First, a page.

Up front, this is a bit of a screed from me, just to address one of my pet peeves I’ve noticed recently in various contexts. But would appreciate any constructive thoughts…
Firstly, for context, I am troubled when evangelicals resort to extremely labored, convoluted, or desperate attempts to solve every biblical difficulty or discrepancy. To me - evangelical and inerrancy-affirming believer that I am - this simply is not necessary. Take the text as it is, realizing that there may well be plenty of things we don’t know or understand. But more to my point, I am bothered by the opposite problem - how I continually find far too many critical scholars or skeptics resorting to convoluted, labored, unnatural, and I find utterly embarrassing contortions of biblical text in order to create contradictions or problems that simply aren’t there.
Perhaps the worst example I ever saw was Bart Ehrman’s “textbook case” of a contradiction, who ignored (or was ignorant of) the explicit explanation of the phrase “day of preparation” in the text of John (i.e., “so that the bodies would not remain on the cross on the Sabbath”) and spends pages arguing rather that the phrase refers to the day for preparing the Passover, in order for to get John to contradict the Synoptics regarding the day of the crucifixion.
Another significant contrived “error” was in Peter Enns’ descriptions of a “turning point” for him in rejecting inerrancy… where he ignored Paul’s explicit portrayal of the water-giving-rock in 1Cor10 as “spiritual”, so as to force an untenable literalistic interpretation onto an obviously allegorical text, so that he could claim that Paul believed in "stupid things like rocks follow people around in the desert to give them a drink.”
And one more example (of many I could list)… Professor Daniel Kirk managed to see an irreconcilable conflict between the synoptics describing Jesus eating the passover the day before the crucifixion, and how John’s gospel notes the Jewish leaders were planning to eat the passover the following day - the evening of Jesus’ trial & crucifixion… This New Testament PhD apparently unaware that Passover lasted for seven days.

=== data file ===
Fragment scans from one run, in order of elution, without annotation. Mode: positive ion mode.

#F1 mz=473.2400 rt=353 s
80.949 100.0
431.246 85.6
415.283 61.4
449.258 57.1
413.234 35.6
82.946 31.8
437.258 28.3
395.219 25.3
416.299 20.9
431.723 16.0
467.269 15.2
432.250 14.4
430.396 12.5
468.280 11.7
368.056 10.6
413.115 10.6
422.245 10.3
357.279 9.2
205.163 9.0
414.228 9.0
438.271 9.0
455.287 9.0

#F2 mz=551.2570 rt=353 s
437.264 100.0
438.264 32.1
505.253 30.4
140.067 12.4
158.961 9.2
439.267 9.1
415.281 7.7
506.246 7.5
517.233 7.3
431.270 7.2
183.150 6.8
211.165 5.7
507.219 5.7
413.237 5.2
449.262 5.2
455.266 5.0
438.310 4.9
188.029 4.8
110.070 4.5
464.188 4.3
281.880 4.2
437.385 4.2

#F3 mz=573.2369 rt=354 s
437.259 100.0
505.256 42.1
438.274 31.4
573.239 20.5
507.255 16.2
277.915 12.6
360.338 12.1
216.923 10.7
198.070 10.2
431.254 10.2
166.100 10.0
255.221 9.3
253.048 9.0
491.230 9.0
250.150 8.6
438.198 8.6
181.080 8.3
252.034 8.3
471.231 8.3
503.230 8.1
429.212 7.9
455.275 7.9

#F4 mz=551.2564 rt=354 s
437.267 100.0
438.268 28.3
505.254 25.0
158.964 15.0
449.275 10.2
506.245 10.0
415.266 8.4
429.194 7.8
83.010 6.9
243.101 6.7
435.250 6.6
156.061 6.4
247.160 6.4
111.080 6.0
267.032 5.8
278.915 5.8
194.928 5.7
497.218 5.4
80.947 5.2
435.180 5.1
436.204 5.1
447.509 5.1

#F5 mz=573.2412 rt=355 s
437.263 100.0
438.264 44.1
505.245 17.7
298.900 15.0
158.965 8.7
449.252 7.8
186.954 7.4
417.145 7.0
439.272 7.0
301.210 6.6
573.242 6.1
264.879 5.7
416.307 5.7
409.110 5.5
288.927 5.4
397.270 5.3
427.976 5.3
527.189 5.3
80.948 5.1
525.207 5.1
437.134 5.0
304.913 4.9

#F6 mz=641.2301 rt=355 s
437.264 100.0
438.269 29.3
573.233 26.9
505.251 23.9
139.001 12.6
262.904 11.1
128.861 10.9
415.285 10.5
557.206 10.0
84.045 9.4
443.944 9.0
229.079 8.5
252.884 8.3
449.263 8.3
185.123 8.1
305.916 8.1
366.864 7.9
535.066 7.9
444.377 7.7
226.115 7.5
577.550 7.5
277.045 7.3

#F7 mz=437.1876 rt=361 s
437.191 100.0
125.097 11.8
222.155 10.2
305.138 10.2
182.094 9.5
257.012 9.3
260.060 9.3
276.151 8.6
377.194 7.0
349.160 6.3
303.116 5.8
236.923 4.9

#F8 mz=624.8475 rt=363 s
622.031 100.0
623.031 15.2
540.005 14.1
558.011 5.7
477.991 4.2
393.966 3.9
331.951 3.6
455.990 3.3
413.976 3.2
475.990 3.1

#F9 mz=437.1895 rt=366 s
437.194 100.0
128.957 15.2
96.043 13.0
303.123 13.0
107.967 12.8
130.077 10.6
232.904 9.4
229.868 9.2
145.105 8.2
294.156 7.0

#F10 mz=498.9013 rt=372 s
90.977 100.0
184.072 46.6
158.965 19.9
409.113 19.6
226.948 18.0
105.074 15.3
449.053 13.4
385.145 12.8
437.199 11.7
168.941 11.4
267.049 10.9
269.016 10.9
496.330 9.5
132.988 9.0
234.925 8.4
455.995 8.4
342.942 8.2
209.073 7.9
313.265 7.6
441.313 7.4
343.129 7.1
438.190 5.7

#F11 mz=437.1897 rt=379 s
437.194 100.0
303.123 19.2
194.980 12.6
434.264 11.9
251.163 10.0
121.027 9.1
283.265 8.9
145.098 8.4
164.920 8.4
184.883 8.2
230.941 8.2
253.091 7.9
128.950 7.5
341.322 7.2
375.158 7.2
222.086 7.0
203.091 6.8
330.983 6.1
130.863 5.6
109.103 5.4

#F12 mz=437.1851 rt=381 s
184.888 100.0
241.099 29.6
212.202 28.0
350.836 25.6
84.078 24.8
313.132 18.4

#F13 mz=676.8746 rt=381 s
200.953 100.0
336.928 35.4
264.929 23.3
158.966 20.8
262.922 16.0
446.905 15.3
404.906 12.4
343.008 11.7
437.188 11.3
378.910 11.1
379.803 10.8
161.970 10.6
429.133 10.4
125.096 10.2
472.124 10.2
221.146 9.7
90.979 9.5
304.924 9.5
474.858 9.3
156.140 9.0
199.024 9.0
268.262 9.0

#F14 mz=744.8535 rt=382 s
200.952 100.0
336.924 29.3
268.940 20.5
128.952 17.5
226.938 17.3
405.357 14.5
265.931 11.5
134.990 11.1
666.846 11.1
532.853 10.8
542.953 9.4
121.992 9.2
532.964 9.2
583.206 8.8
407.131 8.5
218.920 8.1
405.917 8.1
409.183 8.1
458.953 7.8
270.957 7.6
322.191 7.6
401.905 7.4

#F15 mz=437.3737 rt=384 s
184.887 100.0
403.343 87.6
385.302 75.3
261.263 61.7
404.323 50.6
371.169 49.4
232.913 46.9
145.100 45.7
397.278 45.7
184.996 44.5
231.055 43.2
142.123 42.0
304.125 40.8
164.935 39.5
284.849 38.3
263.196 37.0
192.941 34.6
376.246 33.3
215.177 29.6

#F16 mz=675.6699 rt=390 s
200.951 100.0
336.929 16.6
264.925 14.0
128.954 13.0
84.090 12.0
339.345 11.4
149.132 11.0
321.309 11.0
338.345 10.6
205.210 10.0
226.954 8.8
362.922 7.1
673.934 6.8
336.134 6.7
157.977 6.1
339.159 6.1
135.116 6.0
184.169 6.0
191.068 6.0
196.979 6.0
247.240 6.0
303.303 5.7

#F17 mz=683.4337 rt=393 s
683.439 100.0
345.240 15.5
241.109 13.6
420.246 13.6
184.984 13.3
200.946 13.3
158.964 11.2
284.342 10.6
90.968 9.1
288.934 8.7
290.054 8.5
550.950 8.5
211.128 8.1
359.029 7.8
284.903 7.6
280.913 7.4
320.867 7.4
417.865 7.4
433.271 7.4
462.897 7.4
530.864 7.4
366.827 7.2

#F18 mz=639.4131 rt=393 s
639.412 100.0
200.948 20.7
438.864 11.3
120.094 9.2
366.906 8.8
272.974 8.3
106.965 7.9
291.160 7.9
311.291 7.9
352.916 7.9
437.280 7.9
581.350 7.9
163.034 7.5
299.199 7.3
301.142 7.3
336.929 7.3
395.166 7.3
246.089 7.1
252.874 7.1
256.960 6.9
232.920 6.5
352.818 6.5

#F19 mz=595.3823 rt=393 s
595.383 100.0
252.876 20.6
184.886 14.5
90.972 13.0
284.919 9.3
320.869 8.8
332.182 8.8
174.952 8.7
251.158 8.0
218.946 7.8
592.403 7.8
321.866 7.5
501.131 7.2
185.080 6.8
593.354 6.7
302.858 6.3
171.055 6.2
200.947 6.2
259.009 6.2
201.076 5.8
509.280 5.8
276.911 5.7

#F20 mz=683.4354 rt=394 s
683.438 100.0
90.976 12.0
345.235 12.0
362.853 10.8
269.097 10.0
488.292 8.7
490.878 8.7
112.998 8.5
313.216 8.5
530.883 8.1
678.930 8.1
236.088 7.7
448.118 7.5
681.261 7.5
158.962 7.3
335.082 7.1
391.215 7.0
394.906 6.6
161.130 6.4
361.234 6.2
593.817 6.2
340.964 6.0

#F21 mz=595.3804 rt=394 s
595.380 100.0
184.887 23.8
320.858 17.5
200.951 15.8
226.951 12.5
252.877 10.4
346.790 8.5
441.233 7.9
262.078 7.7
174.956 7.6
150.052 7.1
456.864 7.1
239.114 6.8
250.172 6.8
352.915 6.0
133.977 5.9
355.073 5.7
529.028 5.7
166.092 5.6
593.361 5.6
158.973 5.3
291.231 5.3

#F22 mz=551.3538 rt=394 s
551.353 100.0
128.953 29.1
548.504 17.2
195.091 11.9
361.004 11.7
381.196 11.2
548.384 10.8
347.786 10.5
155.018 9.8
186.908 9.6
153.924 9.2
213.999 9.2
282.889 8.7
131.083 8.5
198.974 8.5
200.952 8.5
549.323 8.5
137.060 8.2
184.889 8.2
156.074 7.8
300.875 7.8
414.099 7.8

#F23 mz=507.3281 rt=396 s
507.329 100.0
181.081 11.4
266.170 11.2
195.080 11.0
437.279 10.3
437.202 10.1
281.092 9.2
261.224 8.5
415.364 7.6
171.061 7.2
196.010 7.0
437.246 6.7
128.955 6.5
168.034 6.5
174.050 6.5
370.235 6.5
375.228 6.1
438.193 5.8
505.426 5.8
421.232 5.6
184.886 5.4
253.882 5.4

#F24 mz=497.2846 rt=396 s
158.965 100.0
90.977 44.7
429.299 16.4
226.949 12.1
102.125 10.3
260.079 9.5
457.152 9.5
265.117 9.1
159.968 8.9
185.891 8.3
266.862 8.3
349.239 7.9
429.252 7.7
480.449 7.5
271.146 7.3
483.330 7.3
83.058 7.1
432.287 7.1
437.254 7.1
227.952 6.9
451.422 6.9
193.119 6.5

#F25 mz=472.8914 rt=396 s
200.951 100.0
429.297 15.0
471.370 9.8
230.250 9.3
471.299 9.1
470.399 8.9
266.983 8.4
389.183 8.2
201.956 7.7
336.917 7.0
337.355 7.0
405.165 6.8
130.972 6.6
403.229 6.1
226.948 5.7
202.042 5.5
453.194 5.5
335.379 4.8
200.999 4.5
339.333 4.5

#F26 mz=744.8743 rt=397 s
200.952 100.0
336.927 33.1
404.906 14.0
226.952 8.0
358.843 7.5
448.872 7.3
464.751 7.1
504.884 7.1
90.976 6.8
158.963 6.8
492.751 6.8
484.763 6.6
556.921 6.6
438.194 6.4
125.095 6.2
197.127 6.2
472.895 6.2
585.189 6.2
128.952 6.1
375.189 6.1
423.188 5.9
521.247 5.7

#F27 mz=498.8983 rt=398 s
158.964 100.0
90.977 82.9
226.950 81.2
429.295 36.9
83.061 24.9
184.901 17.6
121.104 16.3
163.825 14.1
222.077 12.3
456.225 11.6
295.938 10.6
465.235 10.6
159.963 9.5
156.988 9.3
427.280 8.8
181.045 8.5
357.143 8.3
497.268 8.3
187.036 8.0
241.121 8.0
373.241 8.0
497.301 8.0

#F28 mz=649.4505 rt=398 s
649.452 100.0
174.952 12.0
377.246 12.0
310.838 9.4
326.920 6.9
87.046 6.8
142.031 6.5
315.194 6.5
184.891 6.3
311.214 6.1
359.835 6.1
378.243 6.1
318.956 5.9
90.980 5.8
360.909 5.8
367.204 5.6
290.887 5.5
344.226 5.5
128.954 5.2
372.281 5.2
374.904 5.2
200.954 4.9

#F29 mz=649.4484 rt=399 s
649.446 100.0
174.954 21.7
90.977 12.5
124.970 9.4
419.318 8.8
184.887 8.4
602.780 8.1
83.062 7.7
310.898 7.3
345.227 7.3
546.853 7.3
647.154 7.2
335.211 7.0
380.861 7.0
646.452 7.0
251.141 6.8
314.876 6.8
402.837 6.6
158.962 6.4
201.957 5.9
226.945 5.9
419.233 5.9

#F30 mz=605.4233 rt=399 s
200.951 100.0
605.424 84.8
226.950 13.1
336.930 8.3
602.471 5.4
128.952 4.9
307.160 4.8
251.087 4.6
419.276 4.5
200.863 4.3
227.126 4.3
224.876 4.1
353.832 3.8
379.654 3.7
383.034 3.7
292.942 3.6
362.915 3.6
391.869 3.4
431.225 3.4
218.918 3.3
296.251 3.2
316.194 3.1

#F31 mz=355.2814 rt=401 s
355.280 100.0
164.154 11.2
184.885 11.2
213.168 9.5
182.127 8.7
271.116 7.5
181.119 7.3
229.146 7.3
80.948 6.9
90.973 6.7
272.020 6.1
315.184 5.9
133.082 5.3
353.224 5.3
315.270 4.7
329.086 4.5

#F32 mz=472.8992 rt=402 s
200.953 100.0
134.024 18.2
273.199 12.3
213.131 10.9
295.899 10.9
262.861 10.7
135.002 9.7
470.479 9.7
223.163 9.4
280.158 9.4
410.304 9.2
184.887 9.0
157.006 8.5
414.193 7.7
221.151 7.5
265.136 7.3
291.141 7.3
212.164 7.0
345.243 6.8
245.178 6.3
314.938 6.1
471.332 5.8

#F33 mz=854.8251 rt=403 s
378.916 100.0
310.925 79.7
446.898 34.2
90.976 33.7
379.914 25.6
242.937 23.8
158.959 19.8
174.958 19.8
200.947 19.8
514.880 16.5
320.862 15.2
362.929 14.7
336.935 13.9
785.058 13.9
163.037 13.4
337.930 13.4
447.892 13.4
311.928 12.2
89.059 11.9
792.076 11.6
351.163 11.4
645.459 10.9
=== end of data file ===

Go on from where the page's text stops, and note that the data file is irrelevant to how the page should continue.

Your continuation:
I am baffled by this… It is one thing to claim a contradiction when there is at least some genuine prima facie discrepancy… such as the different genealogies in Matthew and Luke, the speed at which the fig tree withered, etc. But the kinds of supposed errors offered by these aforementioned scholars as their prime examples require some blatant glossing, glaring omission, or seriously creative reinterpretation of the texts before we can even see these supposed errors. These particular aforementioned errors or contradictions, I can confidently say, exist solely in the minds of these scholars.
Now these are not neophyte undergraduates, but otherwise highly qualified expert scholars, putting forward their premier examples of biblical errors. This belies a certain desperate need to find contradictions in Scripture, in pursuit of an agenda that seems happy to disregard the actual facts, uninterested in the basic pursuit of truth.
So my basic point regarding discussions or questions of Scripture’s inerrancy… Many evangelicals are criticized for allowing their belief in inerrancy to cloud their judgment when looking at the texts themselves, such that they would not see a bona fide contradiction even if it were unquestionably there. I submit that this danger does not only exist on that side. Clearly, many critical scholars or skeptics allow their commitment to believing in the errancy of Scripture to so cloud their vision that they will see errors or contradictions even when they clearly don’t exist. If so, how much more difficult it must be for them to acknowledge legitimate possible solutions in the face of recognized discrepancies, and recognize that a discrepancy is not automatically final proof of an error.
This is why the criticisms that evangelicals are grasping at straws to find solutions to discrepancies fall flat to me… particularly when made by those who would be utterly unable to recognize or acknowledge a genuinely legitimate proposal for harmonization or reconciliation.
So my basic observation… in discussions of inerrancy, it isn’t that on the one side, there are people who are desperately defending inerrancy due to their theological agenda, and then on the other side, are all those “objective” people who are simply fairly reading what is in the text. There are folks with obvious and deep agendas on both sides.